We left Friday night and headed to Orlando. We got in late and attempted to sleep in, but the excitement or the new bed or our 30s prevented us from accomplishing goal one. So, we got up earlier than we wanted to and made the short trip to Eatonville. Before stopping there, since we had so much time, we decided to do a little geochache stop... and jump shots. Y'know, for the kids.
I wanted to go to Eatonville for two reasons. One, it's historically significant. It's the first all African-American incorporated town to exist in America. Two, it has literary significance--a writer I teach, Zora Neale Hurston--spent her childhood there, and many of her stories take place there. If you don't know her stuff, read Their Eyes Were Watching God and let your life begin to change.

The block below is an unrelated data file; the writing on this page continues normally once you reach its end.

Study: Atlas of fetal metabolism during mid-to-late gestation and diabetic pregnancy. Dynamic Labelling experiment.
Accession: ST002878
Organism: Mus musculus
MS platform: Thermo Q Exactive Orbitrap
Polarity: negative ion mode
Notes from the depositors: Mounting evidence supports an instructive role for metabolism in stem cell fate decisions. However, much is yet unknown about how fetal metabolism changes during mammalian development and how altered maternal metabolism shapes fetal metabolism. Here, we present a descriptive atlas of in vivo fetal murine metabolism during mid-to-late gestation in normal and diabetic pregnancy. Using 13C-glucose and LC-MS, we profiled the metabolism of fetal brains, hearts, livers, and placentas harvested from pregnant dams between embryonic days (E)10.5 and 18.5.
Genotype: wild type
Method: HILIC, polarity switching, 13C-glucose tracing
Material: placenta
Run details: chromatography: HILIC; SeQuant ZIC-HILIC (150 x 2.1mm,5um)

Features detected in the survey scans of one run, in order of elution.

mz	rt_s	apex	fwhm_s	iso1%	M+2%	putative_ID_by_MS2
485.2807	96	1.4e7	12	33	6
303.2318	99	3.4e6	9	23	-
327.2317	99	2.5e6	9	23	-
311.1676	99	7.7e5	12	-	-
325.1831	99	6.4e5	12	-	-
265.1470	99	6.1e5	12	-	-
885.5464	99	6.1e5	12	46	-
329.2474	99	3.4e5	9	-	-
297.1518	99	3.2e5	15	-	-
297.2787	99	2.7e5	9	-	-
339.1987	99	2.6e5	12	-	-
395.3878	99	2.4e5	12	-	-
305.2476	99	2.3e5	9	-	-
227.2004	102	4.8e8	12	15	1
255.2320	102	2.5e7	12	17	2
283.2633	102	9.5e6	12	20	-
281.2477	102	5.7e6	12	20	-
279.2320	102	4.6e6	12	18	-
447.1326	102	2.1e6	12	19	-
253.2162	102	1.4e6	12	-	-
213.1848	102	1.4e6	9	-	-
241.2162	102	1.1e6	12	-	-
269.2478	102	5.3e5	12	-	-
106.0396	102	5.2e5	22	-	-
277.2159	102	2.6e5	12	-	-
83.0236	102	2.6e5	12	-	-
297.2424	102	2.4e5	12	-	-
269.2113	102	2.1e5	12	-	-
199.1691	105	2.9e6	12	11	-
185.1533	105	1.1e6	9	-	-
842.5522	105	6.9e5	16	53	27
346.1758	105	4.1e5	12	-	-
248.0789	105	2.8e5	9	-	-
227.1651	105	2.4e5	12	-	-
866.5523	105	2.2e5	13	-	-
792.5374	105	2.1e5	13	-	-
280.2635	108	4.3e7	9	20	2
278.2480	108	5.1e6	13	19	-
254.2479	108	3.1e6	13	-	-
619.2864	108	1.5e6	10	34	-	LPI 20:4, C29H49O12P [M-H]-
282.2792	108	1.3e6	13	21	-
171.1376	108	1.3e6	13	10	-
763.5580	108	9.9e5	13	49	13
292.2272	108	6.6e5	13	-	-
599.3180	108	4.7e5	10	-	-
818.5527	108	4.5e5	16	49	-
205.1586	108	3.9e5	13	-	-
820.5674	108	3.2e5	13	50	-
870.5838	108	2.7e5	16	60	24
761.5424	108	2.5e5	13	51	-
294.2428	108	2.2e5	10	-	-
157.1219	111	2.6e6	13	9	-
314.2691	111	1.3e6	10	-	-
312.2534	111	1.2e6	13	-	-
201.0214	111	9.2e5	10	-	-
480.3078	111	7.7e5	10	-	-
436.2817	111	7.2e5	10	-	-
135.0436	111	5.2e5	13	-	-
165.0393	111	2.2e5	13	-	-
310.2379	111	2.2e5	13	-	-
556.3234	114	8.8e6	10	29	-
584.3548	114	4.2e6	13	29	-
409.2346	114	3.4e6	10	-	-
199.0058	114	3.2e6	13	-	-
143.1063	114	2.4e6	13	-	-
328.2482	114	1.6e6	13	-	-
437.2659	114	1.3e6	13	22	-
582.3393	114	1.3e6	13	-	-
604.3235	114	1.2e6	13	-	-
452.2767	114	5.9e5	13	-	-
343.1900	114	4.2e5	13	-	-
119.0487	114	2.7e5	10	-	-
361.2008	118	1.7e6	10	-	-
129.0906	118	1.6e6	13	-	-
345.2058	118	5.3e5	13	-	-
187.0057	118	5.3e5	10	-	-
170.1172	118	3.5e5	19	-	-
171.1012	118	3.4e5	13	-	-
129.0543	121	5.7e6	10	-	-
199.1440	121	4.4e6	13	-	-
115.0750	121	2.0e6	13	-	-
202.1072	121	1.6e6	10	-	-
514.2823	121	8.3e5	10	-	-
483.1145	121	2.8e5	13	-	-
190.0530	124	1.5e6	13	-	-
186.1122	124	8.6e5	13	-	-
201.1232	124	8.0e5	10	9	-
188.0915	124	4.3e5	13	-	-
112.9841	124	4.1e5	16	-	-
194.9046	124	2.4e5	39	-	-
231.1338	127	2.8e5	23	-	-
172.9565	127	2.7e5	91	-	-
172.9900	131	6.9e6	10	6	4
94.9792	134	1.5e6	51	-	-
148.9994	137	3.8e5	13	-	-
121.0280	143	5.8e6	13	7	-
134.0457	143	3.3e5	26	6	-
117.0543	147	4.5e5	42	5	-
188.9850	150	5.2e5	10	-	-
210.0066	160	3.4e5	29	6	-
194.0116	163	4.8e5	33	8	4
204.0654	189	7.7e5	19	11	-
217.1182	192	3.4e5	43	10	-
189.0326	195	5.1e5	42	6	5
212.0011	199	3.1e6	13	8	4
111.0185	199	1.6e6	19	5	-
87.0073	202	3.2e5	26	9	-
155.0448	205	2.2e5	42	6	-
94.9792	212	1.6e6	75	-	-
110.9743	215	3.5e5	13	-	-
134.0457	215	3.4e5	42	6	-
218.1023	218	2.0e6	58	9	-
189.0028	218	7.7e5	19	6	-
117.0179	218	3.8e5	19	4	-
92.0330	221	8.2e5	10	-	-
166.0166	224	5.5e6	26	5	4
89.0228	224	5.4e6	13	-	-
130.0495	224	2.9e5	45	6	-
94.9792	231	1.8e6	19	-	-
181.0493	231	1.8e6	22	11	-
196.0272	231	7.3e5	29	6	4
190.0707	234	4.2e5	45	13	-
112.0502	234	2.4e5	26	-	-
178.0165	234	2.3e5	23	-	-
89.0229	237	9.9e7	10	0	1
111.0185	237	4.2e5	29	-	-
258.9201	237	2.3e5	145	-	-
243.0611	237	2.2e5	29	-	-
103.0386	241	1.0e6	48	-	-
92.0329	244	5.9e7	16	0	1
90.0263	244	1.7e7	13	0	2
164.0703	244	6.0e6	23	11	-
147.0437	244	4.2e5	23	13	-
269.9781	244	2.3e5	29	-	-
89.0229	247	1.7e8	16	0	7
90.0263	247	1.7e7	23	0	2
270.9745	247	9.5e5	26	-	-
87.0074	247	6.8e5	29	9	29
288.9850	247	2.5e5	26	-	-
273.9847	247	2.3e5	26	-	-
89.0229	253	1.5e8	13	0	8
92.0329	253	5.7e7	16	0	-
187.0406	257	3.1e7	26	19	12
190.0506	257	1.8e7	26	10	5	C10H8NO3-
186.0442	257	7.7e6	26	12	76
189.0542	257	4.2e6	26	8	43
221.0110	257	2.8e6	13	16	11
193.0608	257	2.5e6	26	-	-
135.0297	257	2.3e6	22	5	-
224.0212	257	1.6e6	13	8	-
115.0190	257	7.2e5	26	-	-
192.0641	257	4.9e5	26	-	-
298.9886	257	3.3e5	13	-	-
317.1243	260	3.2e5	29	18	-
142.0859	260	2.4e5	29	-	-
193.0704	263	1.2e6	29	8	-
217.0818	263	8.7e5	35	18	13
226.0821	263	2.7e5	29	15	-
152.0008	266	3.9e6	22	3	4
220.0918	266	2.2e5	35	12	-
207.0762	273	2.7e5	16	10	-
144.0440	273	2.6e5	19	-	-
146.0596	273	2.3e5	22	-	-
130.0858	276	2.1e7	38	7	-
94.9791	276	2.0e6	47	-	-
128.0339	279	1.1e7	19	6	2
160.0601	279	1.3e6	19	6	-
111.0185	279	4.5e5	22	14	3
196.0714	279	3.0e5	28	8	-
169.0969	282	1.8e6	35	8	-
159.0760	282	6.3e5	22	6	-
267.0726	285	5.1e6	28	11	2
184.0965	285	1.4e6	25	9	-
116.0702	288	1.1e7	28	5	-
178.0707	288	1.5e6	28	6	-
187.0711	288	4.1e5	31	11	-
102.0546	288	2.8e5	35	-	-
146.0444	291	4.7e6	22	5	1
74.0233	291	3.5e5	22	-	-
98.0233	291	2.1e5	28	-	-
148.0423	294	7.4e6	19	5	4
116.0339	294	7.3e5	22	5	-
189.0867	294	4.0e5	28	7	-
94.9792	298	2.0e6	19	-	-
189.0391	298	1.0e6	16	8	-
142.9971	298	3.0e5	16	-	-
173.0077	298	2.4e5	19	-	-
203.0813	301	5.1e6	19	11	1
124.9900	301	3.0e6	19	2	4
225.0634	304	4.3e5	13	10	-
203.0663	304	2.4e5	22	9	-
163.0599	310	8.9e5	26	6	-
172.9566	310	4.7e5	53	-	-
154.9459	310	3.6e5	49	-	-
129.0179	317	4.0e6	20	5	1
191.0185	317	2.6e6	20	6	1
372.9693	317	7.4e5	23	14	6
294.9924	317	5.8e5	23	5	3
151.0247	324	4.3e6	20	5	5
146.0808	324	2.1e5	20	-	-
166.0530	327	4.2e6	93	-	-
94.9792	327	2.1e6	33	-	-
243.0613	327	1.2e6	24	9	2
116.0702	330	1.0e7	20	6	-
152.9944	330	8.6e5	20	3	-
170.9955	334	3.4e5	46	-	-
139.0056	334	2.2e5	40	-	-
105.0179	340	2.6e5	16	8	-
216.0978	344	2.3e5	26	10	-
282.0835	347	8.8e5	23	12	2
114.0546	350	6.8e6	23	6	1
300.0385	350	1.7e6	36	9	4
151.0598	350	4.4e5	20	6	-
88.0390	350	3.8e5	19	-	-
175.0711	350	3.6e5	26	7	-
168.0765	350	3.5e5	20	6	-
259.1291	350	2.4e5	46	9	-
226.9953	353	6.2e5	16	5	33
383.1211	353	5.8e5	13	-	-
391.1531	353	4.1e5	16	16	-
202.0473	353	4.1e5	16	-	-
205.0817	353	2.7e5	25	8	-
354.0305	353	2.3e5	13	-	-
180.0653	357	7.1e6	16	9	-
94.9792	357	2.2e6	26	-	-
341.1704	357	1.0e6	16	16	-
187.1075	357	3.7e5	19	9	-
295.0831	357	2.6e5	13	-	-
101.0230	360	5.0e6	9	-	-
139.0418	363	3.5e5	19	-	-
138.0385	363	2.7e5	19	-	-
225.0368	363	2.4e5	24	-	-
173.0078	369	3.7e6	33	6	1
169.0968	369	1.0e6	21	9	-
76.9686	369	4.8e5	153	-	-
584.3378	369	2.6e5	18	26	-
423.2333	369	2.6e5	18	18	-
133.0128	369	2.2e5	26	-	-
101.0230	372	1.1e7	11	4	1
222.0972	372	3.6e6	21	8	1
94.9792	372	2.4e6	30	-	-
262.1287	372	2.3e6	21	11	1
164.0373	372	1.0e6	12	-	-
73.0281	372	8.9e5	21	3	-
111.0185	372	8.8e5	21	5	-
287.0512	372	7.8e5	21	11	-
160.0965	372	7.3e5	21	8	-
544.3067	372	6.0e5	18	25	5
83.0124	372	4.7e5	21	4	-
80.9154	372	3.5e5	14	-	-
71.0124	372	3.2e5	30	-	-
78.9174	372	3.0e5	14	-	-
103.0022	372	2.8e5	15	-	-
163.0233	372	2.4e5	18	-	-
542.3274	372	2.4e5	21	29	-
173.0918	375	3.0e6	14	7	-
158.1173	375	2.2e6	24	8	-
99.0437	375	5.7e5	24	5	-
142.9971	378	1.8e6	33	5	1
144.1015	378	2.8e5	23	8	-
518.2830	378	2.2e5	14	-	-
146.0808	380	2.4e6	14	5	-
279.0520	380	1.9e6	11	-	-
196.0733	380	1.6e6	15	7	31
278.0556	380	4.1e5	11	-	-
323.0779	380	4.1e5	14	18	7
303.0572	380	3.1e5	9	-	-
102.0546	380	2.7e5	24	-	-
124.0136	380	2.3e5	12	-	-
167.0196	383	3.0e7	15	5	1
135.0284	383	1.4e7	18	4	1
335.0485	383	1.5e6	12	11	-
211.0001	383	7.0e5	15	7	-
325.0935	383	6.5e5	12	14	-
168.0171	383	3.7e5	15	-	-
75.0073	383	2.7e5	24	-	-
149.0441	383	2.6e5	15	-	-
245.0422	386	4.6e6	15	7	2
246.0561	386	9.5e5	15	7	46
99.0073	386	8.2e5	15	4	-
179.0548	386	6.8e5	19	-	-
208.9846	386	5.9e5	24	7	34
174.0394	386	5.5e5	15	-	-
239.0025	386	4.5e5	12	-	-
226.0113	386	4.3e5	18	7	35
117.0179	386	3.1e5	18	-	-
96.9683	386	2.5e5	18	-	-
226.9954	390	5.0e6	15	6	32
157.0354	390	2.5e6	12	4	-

Here's proof I was there, a marker in the median indicating the year the town was officially established, 1887. There wasn't much to see there, but we found the woman in the library extremely helpful. There was, theoretically, a path to walk (not well marked and extremely confusing) and an art museum we had to wait to see (the woman who ran it stepped out), but it seems there is some sort of movement, although slow, to make the town more of a destination. I think it should be.
After a morning in Eatonville, we headed to Old Town Disney to walk around and each lunch in the car. The joy, the nostalgia, of peanut butter and jelly never gets old. I think the find of the afternoon were some glass rings that cost $1.00, which is exactly how much a giant glass ring should cost, in my opinion. I bought three.